Prasa's train control vacancies risk lives

Metrorail workers work on the scene where two trains collided in Selby, near the Booysens train station, south of Johannesburg, on September 4.
Metrorail workers work on the scene where two trains collided in Selby, near the Booysens train station, south of Johannesburg, on September 4.
Image: Alaister Russell/Sunday Times

The lives of about two million train commuters around the country are being put at risk by staff shortages in key positions at the Passenger Rail Agency of SA (Prasa).

The Railway Safety Regulator said yesterday that Prasa's failure to fill vacant positions of train control section managers is mainly to blame for a series of train accidents over the past few months.

It is seeking to ground all trains due to safety concerns.

Train control officers are supposed to have a section manager to verify and supervise all their calls.

The condition was not met when a train rear-ended another in Kempton Park last week, injuring 300 people.

The regulator's spokesperson, Madelein Williams told Sowetan yesterday that it was one of the "special conditions" imposed by them when they issued a one-year safety permit to Prasa last month.

A notice suspending the safety permit was issued following noncompliance with this condition. The suspension has been challenged in court.

"Prasa has failed to appoint section managers to ensure there's countersigning when manual train authorisations were issued and this led to last week's accident," Williams said.

"Due to non-filling of safety-critical positions, they [Prasa] couldn't ensure that they provided a second line of checking during manual train authorisations."

Williams said Prasa had relied on manual authorisations, which were also worryingly growing in number, without supervisors. The authorisations are issued by a train control operator when railway signalling, a system used to direct railway traffic and keep trains clear of each other electronically, is faulty or not functioning due to vandalism, cable theft and ageing infrastructure, among others.

More than 1200 commuters had suffered injuries while 24 lost their lives in five train accidents since January - all happening during manual train authorisations.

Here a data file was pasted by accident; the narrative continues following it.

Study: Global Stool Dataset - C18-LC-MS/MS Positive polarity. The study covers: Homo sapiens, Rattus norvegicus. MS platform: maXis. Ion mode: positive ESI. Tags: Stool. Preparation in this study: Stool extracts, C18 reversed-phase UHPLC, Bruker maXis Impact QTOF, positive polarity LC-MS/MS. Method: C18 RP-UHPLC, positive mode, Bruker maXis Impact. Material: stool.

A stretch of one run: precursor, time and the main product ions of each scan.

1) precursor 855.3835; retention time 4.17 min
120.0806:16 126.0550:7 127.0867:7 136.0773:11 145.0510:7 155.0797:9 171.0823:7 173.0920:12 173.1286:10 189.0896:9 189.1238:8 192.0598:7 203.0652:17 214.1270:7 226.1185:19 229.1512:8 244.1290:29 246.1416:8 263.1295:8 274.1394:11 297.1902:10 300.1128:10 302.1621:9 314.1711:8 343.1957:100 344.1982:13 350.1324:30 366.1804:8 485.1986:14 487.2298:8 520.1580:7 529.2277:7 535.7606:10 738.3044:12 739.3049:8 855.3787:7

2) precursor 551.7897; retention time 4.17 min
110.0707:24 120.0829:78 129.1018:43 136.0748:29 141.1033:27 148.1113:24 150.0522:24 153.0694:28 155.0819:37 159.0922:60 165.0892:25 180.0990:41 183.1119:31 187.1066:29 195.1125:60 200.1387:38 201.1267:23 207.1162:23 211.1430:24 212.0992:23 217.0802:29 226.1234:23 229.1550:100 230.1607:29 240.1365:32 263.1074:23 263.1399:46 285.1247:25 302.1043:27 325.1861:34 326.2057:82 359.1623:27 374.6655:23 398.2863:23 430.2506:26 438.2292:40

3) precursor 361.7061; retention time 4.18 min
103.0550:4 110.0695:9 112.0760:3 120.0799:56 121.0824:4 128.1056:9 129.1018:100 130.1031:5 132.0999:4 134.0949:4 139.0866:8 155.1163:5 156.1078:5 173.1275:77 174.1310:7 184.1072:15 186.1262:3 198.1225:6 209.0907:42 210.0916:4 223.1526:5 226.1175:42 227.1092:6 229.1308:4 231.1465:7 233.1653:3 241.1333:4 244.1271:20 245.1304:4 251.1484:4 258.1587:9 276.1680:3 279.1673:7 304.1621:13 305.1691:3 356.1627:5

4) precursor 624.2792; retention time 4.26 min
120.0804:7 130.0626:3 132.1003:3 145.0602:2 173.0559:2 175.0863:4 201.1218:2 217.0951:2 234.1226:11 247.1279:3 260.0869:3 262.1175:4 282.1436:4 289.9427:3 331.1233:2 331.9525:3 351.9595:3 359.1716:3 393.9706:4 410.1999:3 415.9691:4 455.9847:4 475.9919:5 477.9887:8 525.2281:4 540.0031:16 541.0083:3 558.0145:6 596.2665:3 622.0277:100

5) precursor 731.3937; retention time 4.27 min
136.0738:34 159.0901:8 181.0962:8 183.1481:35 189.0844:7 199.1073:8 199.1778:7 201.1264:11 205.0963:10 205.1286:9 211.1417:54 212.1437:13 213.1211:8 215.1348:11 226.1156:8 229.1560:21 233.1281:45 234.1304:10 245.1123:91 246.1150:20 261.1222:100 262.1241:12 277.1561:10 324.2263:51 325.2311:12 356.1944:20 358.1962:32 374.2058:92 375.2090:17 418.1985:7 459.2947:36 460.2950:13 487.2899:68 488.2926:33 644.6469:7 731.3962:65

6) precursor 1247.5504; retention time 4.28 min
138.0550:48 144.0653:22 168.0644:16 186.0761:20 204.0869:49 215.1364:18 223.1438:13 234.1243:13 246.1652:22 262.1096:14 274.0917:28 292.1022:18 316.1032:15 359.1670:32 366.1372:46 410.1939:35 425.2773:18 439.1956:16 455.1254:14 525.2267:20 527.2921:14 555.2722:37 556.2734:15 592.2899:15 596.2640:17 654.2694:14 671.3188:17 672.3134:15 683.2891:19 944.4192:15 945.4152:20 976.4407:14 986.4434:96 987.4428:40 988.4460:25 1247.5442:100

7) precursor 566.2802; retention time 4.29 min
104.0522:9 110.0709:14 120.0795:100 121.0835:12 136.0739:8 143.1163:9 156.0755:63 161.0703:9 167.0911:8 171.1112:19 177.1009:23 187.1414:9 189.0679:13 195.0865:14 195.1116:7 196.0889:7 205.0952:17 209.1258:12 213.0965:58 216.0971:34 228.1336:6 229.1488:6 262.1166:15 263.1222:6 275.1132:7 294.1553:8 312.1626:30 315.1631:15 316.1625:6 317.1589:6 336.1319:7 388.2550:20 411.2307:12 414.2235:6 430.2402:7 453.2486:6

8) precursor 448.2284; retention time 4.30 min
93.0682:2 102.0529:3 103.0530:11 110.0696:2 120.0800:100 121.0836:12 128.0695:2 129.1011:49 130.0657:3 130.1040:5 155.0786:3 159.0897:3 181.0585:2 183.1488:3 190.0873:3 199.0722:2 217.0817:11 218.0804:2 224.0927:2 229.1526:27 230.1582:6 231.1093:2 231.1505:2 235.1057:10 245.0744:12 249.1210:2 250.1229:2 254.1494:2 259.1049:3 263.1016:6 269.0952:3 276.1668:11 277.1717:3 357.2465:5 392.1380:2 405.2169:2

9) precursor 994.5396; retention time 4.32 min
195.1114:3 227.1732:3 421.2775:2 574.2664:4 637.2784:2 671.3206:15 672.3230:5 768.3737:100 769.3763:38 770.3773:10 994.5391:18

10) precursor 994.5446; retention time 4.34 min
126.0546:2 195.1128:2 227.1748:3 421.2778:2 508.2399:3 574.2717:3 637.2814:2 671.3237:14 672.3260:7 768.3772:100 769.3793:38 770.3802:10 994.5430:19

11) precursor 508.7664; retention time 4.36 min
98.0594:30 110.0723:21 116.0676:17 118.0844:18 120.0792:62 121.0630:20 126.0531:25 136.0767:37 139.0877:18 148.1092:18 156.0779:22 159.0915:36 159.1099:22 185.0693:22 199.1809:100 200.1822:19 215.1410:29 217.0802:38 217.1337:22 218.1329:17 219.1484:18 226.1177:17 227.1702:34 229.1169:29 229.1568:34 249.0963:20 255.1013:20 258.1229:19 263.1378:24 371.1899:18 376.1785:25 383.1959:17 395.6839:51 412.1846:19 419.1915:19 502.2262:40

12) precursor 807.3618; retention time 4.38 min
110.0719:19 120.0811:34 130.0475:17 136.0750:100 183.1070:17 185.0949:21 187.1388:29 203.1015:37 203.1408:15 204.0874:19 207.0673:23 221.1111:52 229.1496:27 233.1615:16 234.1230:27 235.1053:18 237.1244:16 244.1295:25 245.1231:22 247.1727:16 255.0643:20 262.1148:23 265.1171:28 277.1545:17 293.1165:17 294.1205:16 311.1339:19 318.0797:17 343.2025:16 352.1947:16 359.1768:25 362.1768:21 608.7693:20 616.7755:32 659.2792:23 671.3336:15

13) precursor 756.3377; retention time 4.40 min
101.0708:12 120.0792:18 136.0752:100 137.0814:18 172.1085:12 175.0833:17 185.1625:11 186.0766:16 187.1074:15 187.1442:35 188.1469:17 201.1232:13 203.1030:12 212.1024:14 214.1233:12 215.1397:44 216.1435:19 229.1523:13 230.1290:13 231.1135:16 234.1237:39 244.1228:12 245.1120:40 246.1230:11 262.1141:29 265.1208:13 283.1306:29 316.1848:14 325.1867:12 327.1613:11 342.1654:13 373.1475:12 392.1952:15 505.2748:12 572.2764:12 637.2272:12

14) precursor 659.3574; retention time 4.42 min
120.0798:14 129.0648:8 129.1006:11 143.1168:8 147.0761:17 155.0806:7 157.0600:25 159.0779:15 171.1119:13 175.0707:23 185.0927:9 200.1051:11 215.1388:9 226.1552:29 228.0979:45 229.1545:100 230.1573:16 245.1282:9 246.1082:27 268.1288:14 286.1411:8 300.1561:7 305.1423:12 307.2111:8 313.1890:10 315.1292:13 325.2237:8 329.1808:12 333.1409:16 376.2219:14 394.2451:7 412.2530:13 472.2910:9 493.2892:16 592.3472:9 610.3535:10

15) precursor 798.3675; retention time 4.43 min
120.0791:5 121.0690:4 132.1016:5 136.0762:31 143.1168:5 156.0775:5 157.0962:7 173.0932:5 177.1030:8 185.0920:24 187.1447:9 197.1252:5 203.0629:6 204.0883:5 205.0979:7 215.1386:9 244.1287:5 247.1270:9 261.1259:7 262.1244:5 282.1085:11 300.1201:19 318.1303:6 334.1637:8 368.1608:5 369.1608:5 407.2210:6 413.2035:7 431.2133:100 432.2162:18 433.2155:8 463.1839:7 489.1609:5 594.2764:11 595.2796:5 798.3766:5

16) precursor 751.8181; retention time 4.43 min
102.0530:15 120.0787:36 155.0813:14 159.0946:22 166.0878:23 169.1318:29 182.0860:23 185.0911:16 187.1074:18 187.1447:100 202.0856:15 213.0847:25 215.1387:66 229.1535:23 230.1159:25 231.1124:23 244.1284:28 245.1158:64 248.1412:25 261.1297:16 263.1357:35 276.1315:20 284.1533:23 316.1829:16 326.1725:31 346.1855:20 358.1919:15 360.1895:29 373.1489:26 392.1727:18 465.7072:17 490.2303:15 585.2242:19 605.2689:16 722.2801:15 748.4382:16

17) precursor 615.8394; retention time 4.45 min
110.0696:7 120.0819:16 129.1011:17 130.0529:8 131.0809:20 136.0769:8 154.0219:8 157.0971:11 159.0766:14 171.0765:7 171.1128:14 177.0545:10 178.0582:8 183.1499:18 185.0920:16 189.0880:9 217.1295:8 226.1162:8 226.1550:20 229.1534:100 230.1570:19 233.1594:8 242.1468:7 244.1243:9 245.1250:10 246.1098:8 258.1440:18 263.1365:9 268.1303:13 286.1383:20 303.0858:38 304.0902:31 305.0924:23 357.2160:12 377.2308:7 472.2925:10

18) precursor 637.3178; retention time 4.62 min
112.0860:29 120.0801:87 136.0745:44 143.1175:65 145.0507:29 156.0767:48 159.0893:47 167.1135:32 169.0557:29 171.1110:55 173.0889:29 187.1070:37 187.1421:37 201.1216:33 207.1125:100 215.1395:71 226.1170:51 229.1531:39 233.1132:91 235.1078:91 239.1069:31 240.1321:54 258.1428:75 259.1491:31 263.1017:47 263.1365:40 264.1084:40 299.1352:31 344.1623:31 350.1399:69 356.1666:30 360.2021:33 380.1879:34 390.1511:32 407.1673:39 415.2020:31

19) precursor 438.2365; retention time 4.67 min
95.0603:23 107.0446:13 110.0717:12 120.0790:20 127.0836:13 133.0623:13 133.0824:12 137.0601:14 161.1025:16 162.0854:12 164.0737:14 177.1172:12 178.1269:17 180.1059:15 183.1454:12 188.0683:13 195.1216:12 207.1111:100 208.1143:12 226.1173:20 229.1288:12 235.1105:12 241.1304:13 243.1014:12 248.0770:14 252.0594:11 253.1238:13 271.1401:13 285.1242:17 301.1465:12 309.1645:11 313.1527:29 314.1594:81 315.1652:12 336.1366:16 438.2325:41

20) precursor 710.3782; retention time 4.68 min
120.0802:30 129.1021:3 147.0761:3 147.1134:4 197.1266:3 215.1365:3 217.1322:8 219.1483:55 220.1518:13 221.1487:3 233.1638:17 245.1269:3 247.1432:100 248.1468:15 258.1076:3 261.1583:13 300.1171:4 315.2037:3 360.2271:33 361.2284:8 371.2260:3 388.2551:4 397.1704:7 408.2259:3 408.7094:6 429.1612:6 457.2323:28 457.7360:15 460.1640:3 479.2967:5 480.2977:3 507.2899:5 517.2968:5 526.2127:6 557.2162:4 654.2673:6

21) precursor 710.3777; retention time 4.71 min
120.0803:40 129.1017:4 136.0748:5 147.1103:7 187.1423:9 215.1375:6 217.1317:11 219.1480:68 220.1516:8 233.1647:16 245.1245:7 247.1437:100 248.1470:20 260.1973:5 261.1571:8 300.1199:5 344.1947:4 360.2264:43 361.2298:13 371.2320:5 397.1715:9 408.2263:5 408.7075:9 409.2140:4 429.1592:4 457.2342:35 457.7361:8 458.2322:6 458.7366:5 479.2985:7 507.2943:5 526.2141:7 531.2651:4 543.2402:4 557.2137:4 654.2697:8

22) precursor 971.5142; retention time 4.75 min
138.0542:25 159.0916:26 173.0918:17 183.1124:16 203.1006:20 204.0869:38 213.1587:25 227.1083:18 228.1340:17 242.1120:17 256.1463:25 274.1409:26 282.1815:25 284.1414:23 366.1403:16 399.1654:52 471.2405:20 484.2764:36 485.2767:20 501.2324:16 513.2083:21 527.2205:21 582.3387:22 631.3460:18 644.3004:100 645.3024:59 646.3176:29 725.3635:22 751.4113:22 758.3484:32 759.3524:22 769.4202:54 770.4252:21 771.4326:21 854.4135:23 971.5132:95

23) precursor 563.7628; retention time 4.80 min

Prasa has since approached the North Gauteng High Court in an effort to get an urgent court order that prevents the regulator from suspending the safety permit and grounding all passenger trains.

Prasa spokesperson Nana Zenani said: "In the interest of the ongoing and delicate discussions around manual authorisation as a whole, Prasa reserves the right to comment for now until we have had our key discussions with the RSR."

Meanwhile, transport minister Blade Nzimande has called a meeting for today with the chairs of the RSR and Prasa boards in an effort to avert a high court showdown scheduled for Thursday.

Nzimande's spokesperson Ishmael Mnisi said the minister wanted to ensure that there was an amicable solution reached without having to go to court.

"The minister will not interfere in the RSR's work but he feels they don't need the court because the laws are clear... and both boards can resolve the issues out of court," Mnisi said.

He said the solution has to be in the interest of the commuter without compromising safe and secure train operations.

Mnisi said Nzimande was yet to see the preliminary report on last week's accident in Kempton Park, "so we cannot comment about something that's contained in the reports we do not have yet".

The United National Transport Union, which represents most train drivers, has estimated that more than half of all passenger train authorisations were manually issued.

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